As I said in a recent
post, if knowledge is power, it’s our responsibility to empower everyone
the best we can to help teachers help students do better by sharing what we
know and encouraging dialogue in the education space. That’s why we created the Let’s Talk series.
In this edition of Let’s
and Learning for College Readiness: The Role of Standards, Feedback and Support we share stories from the field and emerging
research on the role of standards, feedback, and instructional
According to the Bureau of Labor Statistics, there are 46.7
million Americans living in poverty. Careers
and economies are changing rapidly.
There are millions of job openings that go unfilled each year. And global and community challenges are
complicated and require resourceful problem solvers generating smart solutions.
Education may not be the only solution to these challenges,
but from our own experiences and from what we see each day from educators across
the country, education is a game changer.
For some children, education may be their only way out of poverty. This is the impetus behind college readiness.
College readiness is about recognizing that our students
must develop strong skills in math and literacy so they can access and be
successful in post-secondary opportunities.
It’s about equipping our students to think critically and
creatively—whether they pursue interests that require a technical
certification, a 2-year degree, a 4-year degree or a Ph.D. It’s about making sure students have the
grit, perseverance and social-emotional skills to achieve their dreams.
Here’s a glimpse of what you’ll find:
The Role of
Studies show that students learn best when expectations for
their learning are clear, and that aligning policies for instructional guidance
around a clear set of learning goals make policy and practice more effective.
The Common Core State Standards, designed explicitly to lead students’ college
and career readiness, help standardize these goals around English language arts
and mathematics consistently across states.
- What We Know: There is a 90% overlap between the Common Core mathematics standards and the standards for high-achieving international nations. Even states with mathematics standards similar to the Common Core have statistically significantly higher scores on the NAEP than states that do not. However, implementation of the standards has been uneven, and traditional curriculum materials are not yet aligned to the standards.
What We Still Need to Know: More research is needed on the conditions for effective implementation of the Common Core Standards. For example, how do we provide additional resources, opportunities, and support that accelerate support for students who need it most?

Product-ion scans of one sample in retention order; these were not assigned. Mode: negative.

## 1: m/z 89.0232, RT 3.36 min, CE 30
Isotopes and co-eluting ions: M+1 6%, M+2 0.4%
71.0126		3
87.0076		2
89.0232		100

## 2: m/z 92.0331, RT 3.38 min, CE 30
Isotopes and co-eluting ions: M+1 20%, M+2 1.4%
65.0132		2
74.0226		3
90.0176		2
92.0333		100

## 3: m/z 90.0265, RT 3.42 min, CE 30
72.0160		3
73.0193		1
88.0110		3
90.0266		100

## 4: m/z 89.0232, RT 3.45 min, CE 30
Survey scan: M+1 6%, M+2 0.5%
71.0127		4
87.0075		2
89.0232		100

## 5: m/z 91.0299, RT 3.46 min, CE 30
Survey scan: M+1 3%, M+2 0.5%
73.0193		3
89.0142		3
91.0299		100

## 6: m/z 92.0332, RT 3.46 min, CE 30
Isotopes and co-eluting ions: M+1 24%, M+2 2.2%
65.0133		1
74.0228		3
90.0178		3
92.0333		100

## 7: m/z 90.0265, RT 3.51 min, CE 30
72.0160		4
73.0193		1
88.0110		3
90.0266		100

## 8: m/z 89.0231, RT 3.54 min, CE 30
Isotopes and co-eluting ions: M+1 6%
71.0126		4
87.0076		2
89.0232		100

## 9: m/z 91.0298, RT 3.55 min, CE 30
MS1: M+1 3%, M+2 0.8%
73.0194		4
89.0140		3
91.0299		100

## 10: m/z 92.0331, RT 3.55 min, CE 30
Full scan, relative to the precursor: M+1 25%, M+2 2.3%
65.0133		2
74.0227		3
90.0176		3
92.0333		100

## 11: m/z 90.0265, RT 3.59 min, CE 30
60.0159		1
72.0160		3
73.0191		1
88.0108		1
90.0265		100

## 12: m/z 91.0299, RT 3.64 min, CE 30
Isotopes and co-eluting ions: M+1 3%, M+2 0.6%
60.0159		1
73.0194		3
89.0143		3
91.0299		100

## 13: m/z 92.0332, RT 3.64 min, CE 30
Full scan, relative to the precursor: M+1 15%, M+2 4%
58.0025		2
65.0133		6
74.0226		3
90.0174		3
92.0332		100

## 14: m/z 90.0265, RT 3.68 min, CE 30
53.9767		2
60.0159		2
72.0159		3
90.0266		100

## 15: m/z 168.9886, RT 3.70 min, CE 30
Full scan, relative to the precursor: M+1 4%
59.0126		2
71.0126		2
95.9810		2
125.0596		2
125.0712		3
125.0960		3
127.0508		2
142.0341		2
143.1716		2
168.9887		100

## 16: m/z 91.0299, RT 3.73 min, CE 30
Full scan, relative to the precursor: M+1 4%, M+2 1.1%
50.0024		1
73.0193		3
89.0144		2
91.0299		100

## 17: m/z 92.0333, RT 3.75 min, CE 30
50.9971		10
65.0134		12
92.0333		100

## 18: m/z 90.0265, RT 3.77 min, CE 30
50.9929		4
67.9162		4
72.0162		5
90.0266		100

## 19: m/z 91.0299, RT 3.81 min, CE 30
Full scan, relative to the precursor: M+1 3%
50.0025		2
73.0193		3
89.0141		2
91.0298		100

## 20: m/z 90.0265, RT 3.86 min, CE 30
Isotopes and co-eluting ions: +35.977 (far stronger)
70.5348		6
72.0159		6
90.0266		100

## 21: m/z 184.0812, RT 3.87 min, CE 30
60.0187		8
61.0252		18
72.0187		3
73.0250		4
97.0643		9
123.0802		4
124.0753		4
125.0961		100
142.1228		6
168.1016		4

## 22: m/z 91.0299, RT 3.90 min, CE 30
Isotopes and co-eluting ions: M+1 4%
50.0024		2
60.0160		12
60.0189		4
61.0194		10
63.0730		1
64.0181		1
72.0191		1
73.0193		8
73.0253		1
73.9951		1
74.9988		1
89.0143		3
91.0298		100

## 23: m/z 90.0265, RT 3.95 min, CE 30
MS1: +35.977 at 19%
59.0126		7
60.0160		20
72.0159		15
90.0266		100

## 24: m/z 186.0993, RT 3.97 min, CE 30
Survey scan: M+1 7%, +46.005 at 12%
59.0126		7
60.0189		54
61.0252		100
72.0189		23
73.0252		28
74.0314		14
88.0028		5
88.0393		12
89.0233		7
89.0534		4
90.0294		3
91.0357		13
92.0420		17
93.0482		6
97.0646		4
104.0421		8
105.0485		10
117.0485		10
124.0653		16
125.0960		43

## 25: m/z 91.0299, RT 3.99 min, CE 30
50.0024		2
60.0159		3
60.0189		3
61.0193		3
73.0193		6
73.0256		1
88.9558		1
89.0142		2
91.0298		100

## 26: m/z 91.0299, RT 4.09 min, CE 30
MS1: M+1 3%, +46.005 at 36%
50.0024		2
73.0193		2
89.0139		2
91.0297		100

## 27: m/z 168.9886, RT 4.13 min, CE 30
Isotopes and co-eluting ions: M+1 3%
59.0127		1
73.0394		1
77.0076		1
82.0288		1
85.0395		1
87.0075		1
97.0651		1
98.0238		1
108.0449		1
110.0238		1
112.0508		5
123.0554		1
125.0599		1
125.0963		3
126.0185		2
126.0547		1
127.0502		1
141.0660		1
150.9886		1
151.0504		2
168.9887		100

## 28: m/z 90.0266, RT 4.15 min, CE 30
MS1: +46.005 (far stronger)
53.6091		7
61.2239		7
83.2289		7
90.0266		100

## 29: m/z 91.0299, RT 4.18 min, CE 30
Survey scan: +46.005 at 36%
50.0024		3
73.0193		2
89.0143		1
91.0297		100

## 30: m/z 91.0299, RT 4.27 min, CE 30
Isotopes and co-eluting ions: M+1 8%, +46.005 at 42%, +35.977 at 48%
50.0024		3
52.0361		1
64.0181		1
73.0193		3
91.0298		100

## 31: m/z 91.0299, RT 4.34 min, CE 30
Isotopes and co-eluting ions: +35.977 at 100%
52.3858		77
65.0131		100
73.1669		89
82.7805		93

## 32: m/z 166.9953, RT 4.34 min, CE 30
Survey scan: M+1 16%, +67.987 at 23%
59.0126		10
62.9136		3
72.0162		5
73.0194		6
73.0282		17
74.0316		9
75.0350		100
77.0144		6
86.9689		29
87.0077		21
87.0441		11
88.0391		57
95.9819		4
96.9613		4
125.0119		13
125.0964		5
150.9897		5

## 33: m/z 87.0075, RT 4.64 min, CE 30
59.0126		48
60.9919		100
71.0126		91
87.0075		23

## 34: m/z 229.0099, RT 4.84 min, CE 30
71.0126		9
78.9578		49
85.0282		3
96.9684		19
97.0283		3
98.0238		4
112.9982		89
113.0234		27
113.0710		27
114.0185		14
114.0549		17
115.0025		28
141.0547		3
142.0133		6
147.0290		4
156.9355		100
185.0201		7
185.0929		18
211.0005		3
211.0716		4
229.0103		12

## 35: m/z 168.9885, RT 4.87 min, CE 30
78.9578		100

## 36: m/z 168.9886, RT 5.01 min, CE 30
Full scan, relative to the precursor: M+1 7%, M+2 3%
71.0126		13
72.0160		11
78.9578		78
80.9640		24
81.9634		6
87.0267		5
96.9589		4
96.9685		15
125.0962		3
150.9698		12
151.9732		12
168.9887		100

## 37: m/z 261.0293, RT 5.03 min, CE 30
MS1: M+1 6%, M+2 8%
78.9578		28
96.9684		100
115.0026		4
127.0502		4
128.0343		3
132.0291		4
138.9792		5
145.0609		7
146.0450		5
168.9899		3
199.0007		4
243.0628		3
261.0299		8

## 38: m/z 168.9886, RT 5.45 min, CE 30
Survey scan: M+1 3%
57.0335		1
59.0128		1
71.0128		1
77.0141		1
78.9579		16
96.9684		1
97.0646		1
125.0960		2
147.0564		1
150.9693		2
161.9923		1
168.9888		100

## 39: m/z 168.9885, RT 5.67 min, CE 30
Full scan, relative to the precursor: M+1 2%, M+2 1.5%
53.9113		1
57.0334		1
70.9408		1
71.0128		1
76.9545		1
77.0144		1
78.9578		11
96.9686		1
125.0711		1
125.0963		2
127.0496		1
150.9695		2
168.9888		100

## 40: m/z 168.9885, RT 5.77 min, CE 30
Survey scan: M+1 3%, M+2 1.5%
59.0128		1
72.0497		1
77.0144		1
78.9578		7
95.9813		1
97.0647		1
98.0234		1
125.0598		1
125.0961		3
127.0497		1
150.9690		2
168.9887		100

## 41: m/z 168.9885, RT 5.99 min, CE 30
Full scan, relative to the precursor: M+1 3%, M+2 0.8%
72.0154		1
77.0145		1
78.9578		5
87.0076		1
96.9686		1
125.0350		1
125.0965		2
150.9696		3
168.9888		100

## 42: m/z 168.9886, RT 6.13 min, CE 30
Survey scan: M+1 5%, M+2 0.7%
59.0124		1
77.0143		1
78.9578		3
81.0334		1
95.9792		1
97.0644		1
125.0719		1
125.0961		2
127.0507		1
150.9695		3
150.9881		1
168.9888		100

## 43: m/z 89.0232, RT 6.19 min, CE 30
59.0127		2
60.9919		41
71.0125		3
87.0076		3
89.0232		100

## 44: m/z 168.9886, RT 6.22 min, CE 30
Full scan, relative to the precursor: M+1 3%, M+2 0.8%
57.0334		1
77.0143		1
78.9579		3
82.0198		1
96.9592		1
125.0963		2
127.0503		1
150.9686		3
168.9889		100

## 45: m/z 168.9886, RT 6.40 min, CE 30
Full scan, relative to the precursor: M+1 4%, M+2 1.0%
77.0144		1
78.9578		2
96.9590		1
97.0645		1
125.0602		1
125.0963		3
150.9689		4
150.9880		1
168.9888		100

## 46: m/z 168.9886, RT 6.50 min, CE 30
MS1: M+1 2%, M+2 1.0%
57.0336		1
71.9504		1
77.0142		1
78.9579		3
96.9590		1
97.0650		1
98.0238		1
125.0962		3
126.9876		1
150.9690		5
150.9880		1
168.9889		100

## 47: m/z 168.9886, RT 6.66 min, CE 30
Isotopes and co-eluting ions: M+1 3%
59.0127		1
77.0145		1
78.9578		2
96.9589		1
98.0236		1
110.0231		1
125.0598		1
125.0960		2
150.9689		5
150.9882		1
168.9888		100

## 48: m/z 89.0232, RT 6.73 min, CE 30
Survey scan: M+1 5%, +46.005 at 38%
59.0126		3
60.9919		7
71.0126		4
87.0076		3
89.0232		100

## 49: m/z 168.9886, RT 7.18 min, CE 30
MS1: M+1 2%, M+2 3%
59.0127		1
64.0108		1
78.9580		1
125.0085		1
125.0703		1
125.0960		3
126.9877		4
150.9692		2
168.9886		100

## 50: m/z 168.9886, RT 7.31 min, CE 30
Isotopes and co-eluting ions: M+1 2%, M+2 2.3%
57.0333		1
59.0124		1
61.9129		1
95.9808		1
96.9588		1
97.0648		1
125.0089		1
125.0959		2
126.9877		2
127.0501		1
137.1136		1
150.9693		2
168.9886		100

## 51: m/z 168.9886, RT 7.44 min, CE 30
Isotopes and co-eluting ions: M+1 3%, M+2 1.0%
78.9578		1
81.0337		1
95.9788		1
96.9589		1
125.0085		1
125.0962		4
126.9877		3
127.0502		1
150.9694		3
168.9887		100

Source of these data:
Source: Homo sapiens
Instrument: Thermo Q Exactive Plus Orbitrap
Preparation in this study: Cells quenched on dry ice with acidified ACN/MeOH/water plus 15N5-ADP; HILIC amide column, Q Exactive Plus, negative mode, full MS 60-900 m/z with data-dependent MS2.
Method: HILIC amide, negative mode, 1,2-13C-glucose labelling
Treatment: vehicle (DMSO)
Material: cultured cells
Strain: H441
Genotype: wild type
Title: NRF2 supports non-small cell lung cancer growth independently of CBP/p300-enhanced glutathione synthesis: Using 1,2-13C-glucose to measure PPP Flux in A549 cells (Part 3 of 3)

The Role of
Research by the National Commission on Teaching and America’s
Future tells us that teaching is the most important school-related factor in
student achievement and that the quality of teaching matters. In 2009, the
Foundation launched the Measures of Effective Teaching (MET) project, an
initiative to understand how to identify effective teaching as the first step
to designing better feedback and support systems. The project, which reached
more than 3,000 teachers from seven districts, has broadened the field’s
knowledge. We’ve found that effective teacher evaluation systems help teachers
improve their practice and inform school and district leaders about how to
direct resources for professional development and growth.
The Role of
Instructional Tools for Teachers
The Common Core State Standards generated new expectations
for what students should know and be able to do, which created a demand for new
tools. Anticipating this demand, the Foundation made a major investment in the
development and implementation of teacher-designed tools through the Literacy
(LDC) and Mathematics Design Collaborative (MDC). Developed by teachers for teachers, LDC and MDC offer a set of flexible instructional
modules, tasks, and formative assessment tools to support instruction tied to
- What We Know: Both LDC and MDC have led to statistically significant learning gains for students. However, teachers believe there is still room for improvement and need more help with incorporating the new approaches into daily classroom instruction.
- What We Still Need to Know: What would it look to give teachers more decision-making power over curriculum and instructional resources—including digital tools—rather than relying on state and district textbook adoptions and purchasing decisions?
Learn more about what happens when these elements come
together. The combination of common,
high standards, meaningful feedback, and instructional tools are a powerful
trio for teachers and students.
We hope you’ll sign up to stay up to date with the Let’s Talk series,
share with your colleagues, and contribute to the conversation.